I had an interesting experience a few nights ago. While talking with a good friend (I won’t get more specific than that to respect their privacy) we got on the subject of mental illness and depression and our responses to people who have them. We discussed how the knee-jerk response was often to just “cheer up” and be more positive and get over it. I tend to be very open about my experiences with depression and mentioned some of what I had felt when I was at my worst.
Lo and behold, my friend told me that after she’d had her baby, she’d had postpartum depression for a while and how that helped her understand what people with depression felt like. This surprised me, as I’d been in close contact with her after the baby was born and hadn’t had a clue she was going through this. As we continued talking and sharing our respective experiences, it was almost a bit of a relief for me and I got the feeling it was for her as well. There is something truly powerful in being able to talk with somebody about depression who’s actually been there too.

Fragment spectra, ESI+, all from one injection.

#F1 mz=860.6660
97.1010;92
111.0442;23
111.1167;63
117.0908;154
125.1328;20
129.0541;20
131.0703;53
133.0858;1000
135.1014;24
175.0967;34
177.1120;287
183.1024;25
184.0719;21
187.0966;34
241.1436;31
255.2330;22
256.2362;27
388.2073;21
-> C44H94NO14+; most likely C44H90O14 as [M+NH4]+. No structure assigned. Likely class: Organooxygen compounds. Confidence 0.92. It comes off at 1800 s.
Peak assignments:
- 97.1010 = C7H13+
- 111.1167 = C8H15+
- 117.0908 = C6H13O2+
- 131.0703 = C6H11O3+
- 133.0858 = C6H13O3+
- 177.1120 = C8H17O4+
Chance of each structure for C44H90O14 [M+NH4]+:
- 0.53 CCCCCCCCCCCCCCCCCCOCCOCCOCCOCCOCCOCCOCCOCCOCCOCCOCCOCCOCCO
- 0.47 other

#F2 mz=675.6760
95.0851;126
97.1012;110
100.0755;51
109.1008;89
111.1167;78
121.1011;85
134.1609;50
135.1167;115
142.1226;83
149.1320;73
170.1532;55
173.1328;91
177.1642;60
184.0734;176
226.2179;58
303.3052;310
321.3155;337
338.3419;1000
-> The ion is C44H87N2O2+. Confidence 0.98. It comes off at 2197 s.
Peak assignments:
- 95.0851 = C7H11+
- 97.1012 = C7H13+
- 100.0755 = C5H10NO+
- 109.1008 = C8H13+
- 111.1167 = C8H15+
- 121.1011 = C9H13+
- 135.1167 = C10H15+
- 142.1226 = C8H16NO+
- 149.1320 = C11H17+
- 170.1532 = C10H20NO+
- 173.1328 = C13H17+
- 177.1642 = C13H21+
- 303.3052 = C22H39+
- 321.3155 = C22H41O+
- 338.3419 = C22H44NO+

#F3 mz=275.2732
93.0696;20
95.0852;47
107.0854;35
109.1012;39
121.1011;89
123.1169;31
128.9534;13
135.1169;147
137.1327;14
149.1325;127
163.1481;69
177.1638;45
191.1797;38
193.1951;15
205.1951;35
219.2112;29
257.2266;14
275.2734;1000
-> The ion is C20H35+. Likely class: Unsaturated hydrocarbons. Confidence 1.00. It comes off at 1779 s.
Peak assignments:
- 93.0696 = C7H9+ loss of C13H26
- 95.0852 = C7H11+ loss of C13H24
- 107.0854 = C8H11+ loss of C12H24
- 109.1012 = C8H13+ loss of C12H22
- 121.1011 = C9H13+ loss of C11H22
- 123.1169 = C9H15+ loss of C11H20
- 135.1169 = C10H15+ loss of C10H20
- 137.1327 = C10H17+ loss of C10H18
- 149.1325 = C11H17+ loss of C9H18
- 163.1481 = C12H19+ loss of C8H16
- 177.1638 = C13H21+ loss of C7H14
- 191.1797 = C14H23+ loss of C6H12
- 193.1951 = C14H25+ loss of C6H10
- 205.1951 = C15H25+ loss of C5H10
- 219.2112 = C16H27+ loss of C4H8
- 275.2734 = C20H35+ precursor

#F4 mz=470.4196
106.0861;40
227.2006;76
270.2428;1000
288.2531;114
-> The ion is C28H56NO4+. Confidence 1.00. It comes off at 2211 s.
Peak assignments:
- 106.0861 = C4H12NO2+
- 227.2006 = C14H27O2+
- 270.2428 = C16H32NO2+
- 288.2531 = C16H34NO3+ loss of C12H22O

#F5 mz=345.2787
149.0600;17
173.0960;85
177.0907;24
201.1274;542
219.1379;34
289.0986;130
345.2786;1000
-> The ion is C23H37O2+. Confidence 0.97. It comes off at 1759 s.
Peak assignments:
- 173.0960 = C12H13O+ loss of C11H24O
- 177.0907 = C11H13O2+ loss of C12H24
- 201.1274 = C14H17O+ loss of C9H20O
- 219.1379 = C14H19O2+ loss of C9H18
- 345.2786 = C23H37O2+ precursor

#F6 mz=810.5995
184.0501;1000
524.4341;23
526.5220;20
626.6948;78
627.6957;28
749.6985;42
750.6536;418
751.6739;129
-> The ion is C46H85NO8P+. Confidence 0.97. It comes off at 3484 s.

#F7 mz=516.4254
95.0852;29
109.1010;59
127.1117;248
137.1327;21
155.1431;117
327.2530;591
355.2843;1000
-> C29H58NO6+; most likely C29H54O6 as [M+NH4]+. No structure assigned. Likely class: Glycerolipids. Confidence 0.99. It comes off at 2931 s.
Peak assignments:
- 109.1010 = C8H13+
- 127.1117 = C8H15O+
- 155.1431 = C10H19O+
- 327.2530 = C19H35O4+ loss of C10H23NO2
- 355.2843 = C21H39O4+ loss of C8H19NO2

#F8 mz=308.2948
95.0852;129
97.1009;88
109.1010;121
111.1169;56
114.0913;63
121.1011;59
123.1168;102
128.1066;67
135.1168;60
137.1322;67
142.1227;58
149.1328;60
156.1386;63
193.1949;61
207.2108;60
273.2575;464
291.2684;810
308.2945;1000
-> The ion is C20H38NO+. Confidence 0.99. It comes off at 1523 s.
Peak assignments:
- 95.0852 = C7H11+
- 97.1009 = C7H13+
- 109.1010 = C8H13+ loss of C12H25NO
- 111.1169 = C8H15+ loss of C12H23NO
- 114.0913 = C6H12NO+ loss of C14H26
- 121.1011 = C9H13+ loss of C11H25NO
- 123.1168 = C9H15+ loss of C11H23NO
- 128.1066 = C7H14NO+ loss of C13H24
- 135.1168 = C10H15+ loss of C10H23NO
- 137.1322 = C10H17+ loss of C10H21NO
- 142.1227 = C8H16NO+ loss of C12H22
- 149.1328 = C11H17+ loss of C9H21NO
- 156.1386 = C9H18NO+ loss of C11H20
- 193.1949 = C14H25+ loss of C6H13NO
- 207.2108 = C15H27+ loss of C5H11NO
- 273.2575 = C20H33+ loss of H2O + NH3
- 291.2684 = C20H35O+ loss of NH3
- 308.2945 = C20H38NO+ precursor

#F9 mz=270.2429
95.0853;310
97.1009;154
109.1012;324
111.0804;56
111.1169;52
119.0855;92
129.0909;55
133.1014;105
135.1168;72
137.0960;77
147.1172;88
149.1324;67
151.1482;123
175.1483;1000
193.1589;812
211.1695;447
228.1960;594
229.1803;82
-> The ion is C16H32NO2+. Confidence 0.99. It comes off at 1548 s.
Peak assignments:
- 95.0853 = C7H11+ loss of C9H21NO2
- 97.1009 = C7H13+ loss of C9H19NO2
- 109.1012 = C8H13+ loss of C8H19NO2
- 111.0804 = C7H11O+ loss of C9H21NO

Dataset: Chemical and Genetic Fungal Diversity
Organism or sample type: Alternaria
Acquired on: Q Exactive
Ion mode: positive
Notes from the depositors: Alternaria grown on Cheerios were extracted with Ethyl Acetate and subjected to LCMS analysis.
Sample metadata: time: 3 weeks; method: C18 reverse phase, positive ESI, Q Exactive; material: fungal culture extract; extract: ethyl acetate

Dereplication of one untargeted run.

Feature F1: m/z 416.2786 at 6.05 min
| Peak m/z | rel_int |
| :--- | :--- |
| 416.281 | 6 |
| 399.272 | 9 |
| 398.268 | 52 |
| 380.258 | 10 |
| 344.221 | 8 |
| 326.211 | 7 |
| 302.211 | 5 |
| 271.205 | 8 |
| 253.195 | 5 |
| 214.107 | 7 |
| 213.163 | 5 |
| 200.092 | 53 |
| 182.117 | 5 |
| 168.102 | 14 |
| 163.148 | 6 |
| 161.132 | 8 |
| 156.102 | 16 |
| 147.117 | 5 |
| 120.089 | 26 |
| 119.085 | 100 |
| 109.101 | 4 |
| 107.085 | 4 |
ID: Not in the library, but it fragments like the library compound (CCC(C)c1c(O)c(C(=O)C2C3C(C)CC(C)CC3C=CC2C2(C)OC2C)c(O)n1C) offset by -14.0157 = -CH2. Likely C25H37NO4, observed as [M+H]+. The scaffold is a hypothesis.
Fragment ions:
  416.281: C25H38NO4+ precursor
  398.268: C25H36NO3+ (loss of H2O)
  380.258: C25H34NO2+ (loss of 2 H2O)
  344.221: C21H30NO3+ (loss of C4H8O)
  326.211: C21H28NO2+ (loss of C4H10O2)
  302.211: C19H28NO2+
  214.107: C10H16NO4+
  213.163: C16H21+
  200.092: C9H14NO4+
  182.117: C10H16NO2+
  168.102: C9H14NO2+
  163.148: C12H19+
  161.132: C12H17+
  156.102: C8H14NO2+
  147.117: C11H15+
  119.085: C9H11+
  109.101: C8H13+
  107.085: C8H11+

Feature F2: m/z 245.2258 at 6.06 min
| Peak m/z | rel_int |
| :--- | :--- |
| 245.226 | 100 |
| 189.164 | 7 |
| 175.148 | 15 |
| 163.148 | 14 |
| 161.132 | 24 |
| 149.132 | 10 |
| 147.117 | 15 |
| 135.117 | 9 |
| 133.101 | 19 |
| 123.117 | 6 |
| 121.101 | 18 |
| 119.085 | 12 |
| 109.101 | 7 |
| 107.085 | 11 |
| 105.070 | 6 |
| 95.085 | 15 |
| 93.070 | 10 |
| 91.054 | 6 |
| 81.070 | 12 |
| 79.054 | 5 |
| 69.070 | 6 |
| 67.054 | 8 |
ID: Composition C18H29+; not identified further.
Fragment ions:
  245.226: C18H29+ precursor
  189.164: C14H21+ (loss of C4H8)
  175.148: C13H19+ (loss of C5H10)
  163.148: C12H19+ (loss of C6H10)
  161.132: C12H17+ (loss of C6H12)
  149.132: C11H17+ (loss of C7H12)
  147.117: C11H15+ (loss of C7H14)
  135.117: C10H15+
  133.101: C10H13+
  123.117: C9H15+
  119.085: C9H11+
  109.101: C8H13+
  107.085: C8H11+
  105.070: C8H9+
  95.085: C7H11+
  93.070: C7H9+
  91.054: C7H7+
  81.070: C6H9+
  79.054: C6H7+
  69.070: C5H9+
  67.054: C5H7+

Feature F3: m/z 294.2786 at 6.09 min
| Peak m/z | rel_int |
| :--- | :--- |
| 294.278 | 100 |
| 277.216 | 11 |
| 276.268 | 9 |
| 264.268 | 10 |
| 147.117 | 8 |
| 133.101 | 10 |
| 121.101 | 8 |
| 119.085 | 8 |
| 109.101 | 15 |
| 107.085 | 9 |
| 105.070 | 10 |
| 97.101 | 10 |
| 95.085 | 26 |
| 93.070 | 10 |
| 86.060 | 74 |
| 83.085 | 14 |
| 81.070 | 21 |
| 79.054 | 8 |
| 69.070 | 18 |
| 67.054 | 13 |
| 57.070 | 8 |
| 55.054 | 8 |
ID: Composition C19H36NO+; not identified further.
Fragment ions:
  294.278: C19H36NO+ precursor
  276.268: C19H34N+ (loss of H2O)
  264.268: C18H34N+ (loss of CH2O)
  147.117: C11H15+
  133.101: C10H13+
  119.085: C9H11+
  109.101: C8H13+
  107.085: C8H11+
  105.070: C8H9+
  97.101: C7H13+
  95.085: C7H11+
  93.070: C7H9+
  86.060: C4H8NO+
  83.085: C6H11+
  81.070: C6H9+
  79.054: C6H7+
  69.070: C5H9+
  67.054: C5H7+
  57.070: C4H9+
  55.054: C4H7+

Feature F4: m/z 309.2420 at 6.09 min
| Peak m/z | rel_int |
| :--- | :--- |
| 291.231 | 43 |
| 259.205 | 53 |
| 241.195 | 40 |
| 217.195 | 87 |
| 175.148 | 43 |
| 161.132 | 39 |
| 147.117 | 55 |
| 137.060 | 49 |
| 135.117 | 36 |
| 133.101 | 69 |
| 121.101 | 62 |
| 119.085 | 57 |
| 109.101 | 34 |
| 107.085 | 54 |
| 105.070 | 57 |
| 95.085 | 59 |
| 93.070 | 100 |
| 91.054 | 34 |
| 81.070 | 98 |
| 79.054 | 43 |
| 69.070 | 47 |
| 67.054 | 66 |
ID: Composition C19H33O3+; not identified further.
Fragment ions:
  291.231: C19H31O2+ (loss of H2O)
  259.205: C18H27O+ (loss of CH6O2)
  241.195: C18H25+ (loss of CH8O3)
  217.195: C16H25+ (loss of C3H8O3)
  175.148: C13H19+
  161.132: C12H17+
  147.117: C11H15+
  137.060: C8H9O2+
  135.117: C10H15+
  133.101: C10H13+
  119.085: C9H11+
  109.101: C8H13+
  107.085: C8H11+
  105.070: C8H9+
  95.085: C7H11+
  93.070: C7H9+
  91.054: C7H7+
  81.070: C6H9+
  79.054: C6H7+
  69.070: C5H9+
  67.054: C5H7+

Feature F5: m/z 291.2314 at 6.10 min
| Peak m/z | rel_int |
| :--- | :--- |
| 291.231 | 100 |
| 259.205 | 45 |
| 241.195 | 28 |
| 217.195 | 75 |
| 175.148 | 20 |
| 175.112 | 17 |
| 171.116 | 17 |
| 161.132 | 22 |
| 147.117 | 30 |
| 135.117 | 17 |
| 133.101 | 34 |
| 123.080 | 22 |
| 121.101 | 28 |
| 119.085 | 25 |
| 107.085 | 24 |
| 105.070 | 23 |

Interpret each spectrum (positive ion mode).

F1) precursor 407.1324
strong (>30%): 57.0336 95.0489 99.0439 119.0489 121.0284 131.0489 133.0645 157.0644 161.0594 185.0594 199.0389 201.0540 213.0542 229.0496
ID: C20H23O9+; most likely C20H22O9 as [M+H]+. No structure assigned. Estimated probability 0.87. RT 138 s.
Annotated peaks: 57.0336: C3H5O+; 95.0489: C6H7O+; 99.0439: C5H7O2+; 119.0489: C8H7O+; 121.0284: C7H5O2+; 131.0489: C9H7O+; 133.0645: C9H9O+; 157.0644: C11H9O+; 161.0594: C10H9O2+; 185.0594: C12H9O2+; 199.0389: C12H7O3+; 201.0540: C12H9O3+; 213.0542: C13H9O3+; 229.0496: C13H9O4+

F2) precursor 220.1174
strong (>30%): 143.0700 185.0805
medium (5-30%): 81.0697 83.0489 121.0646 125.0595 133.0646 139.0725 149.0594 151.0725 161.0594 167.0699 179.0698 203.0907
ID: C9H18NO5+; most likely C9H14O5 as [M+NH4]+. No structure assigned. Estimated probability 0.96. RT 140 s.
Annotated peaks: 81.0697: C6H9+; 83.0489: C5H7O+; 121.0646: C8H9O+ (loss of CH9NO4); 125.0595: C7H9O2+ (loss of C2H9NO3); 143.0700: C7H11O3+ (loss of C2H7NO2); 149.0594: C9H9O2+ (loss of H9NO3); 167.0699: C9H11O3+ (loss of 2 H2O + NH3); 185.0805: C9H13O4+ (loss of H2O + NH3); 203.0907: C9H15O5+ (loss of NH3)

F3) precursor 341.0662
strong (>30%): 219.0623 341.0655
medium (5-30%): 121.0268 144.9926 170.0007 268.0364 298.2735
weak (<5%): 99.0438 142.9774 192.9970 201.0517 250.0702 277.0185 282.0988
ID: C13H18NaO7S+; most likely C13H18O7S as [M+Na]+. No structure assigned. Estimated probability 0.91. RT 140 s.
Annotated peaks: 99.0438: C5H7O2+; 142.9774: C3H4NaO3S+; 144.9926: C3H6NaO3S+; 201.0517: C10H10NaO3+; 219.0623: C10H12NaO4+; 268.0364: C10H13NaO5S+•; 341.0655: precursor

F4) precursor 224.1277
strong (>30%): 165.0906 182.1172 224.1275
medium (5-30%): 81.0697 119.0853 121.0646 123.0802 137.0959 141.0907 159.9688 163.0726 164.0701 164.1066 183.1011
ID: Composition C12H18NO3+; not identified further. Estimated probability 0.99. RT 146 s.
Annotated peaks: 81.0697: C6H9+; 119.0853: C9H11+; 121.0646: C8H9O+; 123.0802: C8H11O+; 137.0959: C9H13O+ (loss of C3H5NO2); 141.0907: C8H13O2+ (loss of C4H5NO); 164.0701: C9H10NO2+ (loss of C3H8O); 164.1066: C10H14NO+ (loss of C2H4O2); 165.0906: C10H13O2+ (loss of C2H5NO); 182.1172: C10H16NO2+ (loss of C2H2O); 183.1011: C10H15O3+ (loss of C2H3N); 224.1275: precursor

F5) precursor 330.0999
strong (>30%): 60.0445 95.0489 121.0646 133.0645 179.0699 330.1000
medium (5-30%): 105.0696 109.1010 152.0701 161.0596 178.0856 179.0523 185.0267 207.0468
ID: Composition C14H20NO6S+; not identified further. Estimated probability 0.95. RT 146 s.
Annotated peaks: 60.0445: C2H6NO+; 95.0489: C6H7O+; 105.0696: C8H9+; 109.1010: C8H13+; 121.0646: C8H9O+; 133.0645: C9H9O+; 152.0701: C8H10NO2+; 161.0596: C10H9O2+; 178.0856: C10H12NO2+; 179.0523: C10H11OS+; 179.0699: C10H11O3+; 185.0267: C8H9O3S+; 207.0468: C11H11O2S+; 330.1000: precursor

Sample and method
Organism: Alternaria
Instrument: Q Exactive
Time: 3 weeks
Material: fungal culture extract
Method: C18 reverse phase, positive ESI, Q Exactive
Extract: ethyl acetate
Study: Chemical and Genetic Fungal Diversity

That got me thinking more about the importance of speaking about metal health issues. I know for me, personally, part of what helped me recognize and accept that I had depression was listening to author Robison Wells talk about his mental health issues. His choice to be open about the many challenges he faces inspired me to do the same. I wanted to maybe be for someone else what he had been for me: an example of someone who has mental health issues but deals with them and still lives a great life, or someone who by being open could help someone else recognize that they too are dealing with depression or some other mental health problem. Just like with anything else, I think the more we are open about mental health issues the less stigma there will be attached to it and (hopefully) the more understanding people and society as a whole will be.